After talking to some locals in Kabul throughout my time there, one place that seemed to crop up more often that not was the Panjshir Valley. I was told its a beautiful place with great scenery alongside the river and has Massoud's* tomb but for me it would also bring to life some of the books Id recently read about the history of Afghanistan and the geographical significance of this valley when fighting the Russians.
As we drove through it we followed the valley floor alongside the river. I could straight away see why it was once
a tourist destination and also see by all the old tanks everywhere why it had became a symbol of resistance to the Soviets whom Massoud had fought there for 20 years before his was assassinated in September 2001 by Al Queda. There were green fields everywhere with maize and wheat growing due to the clever way the irrigation canals had been sculpted by mud to surround all the fields, above the height of the water table and river.
I visited Massoud's tomb (where every male from the Panjshir Valley attended his funeral) which was set up high
above the river with great views along the valley. Many Afghani's also still visit the tomb which does not surprise me as his presence is clearly not forgotten along the valley, I saw a number of his portraits on taxi's and other various places.
I also stopped at a beautiful spot by the river, it was a quiet spot and when I got down there I saw some other Afghani's were picnicking. Most off them looked over and stared at me and then one guy approached to say hello. I extended my hand to shake his and greeted him with Salam - alikam
, he replied wa alkim salam
and then said
hello, how are you in perfect English, which surprised me, it turns out he was visiting his family after he fled many years ago and it was his first time back in the country. He had been living in Ashford and Coventry so we had a good chat and joke, he could not believe that I was here, as he himself was worried about coming back and he spoke all the languages and was an Afghan, he said so me, so are your armed guards back at your car? I explained I didn't have any and he thought I was crazy. Some of the other intrigued men wondered over and said hello and even one women shyly walked by and said hello, I obviously said hello back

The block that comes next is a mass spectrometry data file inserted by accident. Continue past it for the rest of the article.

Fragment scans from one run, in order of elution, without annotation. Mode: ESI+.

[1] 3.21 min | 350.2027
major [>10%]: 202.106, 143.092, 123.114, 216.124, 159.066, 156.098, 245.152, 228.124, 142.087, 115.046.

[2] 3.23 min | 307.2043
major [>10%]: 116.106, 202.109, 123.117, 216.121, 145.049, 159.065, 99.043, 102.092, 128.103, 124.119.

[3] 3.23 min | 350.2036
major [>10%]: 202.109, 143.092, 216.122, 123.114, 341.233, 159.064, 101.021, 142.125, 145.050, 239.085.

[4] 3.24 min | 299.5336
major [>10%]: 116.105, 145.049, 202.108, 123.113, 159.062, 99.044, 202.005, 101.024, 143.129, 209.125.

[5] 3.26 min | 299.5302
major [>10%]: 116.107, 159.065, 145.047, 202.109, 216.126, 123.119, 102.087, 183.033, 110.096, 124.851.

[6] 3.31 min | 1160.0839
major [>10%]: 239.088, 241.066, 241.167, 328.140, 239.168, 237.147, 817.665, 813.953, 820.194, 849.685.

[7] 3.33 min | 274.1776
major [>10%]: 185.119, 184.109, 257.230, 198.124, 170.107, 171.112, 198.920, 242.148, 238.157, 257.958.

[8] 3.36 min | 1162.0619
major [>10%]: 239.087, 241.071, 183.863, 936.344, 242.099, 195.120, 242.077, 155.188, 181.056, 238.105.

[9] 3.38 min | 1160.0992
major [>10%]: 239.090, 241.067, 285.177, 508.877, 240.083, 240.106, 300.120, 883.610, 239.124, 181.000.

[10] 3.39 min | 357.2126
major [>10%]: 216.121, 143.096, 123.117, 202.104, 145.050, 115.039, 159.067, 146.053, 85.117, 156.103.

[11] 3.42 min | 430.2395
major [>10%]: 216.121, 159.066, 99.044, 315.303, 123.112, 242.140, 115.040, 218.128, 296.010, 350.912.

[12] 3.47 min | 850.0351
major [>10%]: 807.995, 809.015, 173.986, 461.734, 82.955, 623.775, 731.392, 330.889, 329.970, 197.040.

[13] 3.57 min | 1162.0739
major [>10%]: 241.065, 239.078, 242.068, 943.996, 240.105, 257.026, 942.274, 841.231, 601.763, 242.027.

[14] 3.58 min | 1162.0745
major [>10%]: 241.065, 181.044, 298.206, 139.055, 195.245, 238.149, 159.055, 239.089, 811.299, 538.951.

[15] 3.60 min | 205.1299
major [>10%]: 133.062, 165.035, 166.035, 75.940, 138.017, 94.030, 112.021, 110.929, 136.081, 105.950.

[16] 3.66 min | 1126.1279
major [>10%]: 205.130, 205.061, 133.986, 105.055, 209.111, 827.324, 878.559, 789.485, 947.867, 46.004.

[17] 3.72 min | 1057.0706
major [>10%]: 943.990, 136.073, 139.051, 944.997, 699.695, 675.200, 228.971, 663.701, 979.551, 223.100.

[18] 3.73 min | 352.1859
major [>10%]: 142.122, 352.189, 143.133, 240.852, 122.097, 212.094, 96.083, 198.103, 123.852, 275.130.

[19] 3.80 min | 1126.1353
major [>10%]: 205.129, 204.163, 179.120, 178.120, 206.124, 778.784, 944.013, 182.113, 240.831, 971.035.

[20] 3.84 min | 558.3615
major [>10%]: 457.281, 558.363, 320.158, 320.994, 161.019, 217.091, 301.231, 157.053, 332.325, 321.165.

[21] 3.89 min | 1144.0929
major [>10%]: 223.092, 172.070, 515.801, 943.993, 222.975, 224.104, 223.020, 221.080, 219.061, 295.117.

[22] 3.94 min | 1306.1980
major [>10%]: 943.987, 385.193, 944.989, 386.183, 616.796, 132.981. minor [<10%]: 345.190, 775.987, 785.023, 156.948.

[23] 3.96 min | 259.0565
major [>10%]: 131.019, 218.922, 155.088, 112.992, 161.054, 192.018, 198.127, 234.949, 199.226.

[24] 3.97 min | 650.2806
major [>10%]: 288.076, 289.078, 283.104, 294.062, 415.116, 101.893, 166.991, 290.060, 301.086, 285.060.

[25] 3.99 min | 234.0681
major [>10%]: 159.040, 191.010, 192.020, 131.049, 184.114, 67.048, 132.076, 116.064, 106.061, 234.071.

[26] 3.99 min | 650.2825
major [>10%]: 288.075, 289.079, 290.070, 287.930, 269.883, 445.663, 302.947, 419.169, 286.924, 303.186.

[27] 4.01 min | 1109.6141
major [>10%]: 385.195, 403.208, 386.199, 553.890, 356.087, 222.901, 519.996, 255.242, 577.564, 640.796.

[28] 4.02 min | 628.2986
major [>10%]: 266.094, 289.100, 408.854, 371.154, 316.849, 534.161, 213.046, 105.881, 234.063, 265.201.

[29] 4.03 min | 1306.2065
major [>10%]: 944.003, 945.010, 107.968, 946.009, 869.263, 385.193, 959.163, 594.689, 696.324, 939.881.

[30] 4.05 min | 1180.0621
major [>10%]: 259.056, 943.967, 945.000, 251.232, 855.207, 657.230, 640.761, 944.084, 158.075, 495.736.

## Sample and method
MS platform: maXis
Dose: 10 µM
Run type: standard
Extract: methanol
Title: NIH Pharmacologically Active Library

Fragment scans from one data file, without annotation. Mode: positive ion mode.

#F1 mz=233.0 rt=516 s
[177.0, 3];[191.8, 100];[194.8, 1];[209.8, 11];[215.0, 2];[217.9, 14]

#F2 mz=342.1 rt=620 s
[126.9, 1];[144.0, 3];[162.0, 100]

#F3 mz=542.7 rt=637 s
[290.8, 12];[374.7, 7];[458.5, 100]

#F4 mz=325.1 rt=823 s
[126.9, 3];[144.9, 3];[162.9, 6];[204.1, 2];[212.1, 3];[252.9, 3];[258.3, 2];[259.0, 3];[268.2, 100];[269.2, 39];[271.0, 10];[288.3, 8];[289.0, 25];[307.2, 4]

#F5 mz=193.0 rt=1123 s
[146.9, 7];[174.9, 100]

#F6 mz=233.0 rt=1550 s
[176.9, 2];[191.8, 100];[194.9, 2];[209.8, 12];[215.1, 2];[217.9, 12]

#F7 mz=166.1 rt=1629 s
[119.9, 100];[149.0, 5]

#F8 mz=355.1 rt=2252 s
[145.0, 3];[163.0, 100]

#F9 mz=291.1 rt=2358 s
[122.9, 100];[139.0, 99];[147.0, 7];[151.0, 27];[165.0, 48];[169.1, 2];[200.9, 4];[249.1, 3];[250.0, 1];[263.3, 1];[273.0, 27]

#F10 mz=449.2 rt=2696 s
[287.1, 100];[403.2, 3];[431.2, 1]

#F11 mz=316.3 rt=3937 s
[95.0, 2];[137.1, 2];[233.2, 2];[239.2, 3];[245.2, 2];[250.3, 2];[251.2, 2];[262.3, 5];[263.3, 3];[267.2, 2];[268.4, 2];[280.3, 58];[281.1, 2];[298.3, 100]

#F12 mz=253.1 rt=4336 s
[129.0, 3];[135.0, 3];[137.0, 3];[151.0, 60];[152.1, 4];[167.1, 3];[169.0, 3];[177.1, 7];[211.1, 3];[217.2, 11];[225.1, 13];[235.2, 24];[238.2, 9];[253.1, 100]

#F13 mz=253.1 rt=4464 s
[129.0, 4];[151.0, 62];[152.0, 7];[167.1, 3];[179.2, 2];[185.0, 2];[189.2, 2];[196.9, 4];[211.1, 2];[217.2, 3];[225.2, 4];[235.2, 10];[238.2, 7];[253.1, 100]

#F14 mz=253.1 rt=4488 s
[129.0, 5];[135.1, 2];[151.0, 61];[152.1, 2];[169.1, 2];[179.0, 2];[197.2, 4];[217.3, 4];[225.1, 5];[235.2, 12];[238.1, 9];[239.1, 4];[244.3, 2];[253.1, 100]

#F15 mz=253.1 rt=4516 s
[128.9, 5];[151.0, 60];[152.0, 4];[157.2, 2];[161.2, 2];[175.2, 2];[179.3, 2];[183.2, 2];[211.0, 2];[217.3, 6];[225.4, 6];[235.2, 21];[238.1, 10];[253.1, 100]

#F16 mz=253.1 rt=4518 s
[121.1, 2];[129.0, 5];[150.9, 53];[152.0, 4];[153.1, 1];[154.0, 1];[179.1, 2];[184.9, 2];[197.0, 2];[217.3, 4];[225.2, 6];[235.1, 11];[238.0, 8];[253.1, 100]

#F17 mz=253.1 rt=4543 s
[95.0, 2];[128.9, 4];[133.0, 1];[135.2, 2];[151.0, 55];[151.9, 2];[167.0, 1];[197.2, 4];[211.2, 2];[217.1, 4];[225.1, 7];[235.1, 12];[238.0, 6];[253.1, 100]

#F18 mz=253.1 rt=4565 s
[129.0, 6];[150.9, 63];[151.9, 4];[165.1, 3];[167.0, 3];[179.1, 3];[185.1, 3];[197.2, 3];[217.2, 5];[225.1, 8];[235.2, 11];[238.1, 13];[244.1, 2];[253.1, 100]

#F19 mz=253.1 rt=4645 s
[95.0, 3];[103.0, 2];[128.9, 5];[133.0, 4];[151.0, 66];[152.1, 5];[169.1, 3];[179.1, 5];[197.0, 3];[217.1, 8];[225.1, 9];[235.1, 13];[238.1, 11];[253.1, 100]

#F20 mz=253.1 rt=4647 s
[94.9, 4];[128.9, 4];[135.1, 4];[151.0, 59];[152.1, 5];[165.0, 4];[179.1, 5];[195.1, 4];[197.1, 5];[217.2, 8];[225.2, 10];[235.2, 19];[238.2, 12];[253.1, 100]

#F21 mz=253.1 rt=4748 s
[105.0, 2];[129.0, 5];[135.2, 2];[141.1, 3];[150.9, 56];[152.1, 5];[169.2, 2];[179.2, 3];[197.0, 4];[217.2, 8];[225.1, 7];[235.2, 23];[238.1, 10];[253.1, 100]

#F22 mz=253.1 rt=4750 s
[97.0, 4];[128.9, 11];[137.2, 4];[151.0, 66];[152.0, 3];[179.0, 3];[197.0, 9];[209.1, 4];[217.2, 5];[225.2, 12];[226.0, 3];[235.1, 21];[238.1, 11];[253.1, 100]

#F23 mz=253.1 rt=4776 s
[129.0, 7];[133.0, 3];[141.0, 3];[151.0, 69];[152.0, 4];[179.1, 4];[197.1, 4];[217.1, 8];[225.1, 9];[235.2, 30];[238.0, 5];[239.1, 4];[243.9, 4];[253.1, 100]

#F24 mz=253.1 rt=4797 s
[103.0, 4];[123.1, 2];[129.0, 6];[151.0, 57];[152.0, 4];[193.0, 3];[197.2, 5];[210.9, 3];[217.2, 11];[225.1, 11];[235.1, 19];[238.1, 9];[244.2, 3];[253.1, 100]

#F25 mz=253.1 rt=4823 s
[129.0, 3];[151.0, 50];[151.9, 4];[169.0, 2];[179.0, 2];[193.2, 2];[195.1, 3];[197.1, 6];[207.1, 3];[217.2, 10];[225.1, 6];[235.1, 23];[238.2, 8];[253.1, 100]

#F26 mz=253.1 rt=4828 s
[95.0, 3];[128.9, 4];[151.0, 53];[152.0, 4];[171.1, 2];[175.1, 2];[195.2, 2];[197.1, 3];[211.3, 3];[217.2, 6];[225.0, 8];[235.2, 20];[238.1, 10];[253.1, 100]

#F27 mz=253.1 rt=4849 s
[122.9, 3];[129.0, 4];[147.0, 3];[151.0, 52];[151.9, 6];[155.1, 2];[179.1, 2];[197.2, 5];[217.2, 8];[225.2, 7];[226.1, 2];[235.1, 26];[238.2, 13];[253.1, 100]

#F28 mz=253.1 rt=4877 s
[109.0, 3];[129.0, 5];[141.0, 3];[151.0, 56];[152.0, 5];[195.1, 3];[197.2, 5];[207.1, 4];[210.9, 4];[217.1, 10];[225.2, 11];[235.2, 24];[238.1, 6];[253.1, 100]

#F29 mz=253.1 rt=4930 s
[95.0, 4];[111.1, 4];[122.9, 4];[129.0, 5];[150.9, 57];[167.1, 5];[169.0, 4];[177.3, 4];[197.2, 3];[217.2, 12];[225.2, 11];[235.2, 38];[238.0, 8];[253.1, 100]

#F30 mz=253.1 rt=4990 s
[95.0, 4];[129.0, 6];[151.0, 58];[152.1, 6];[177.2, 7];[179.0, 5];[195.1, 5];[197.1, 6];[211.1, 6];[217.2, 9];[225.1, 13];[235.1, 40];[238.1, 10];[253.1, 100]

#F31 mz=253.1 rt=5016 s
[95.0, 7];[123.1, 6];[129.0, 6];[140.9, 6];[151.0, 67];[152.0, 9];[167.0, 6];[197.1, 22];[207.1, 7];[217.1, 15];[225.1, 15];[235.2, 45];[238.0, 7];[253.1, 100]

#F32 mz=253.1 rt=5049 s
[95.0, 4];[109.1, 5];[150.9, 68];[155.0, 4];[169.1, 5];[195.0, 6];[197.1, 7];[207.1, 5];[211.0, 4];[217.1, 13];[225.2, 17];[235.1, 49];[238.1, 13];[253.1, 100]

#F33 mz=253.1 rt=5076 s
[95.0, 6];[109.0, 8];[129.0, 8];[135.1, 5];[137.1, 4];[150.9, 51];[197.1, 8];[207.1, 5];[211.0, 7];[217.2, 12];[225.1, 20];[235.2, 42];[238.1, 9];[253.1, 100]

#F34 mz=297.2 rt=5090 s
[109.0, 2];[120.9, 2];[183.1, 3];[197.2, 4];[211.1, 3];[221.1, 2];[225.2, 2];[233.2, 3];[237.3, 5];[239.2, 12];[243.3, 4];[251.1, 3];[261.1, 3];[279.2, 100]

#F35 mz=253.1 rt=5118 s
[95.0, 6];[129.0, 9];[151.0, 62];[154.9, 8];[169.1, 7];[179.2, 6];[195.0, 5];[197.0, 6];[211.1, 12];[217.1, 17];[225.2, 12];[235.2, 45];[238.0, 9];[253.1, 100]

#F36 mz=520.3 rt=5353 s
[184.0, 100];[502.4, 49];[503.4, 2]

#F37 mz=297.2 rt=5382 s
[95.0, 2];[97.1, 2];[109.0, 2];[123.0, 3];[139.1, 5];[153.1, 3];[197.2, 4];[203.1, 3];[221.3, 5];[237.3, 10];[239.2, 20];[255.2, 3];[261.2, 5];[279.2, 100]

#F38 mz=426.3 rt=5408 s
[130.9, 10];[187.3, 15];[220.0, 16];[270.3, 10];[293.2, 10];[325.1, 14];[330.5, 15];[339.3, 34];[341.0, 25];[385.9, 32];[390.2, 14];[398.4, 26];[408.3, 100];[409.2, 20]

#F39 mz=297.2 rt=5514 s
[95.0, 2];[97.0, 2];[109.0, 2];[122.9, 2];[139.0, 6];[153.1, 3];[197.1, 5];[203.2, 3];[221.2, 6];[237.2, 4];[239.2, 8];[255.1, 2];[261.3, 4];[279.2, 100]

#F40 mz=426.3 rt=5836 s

and one of the other Afghan men did not like this, he approached me with an angry look and I thought I may be in trouble so I grabbed his hand and shook it, using both of my hands to cup his and then touched my heart (which is a nice Muslim way to show respect and be polite). This seemed to defuse the situation but he was still not happy, the other guy explained that he was 'very Pashto' (meaning he had a temper and was fiery). The guy who spoke English translated to Dari that I meant no harm and reassure me Id done
nothing wrong, he was just a proud man, didn't get out of his village much and very set in his old ways and did not like any other male seeing his female relatives. I had a wonder up the river to a secluded spot for a swim and when I returned the women were out of sight and all the men gave me a friendly wave goodbye. We stopped further up the river and actually parked in the river so the man could wash his taxi.
* Ahmed Shah Massoud was known as the 'Lion of the Panjshir' for the ferocious way he defended his country from the Soviet invaders, repelling superior forces from his ancestral Panjshir Valley nine times evacuating the entire civilian population then attacking them with brilliant guerilla warfare tactics. Beloved by his supporters and despised by those who lived through his brutal siege of Kabul (when it was reduced to rubble during the 1990's) he was his country's Che Guevera.
And for Osama Bin Laden and his apocalyptical emissaries, the nineteen mostly Saudi men about to board American airliners carrying box cutters, Massoud's death meant that the one leader most capable of uniting northern Afghanistan's warlords around the American military was toppled like the Twin Towers about to fall half a world away.
On the way back I decided to stop at Bagram. This is the site of an ancient city and modern airbase now containing around 10,000 mainly American military personnel. A bit different to around 7 years ago during the American led war when its possession was fought over by the Northern Alliance and the Taliban. Having seen many other Silk Road towns on my travels I thought this may be interesting as it used to be one of the most important stops. I had a wonder around looking for a market that was suppose to have lots of US army
supplies (anything from army issue sunglasses, ration packs to grenades?) that had been 'lost' on the battlefield. I couldn't find it and didn't stay for long as got a bad feeling about the place. Anyone who saw through my disguise would stare and this was very normal being Afghanistan however these bearded men with guns seemed different, they didn't seem to look with the same interest as others did. I cannot explain it in words but I didn't get a good vibe there and
my gut instinct told me to get out of the place. I later found out that since the war Bagram has acquired a black name and is the notorious detention facility in the 'War on Terror' as a way station for the US prison at Guantanamo Bay.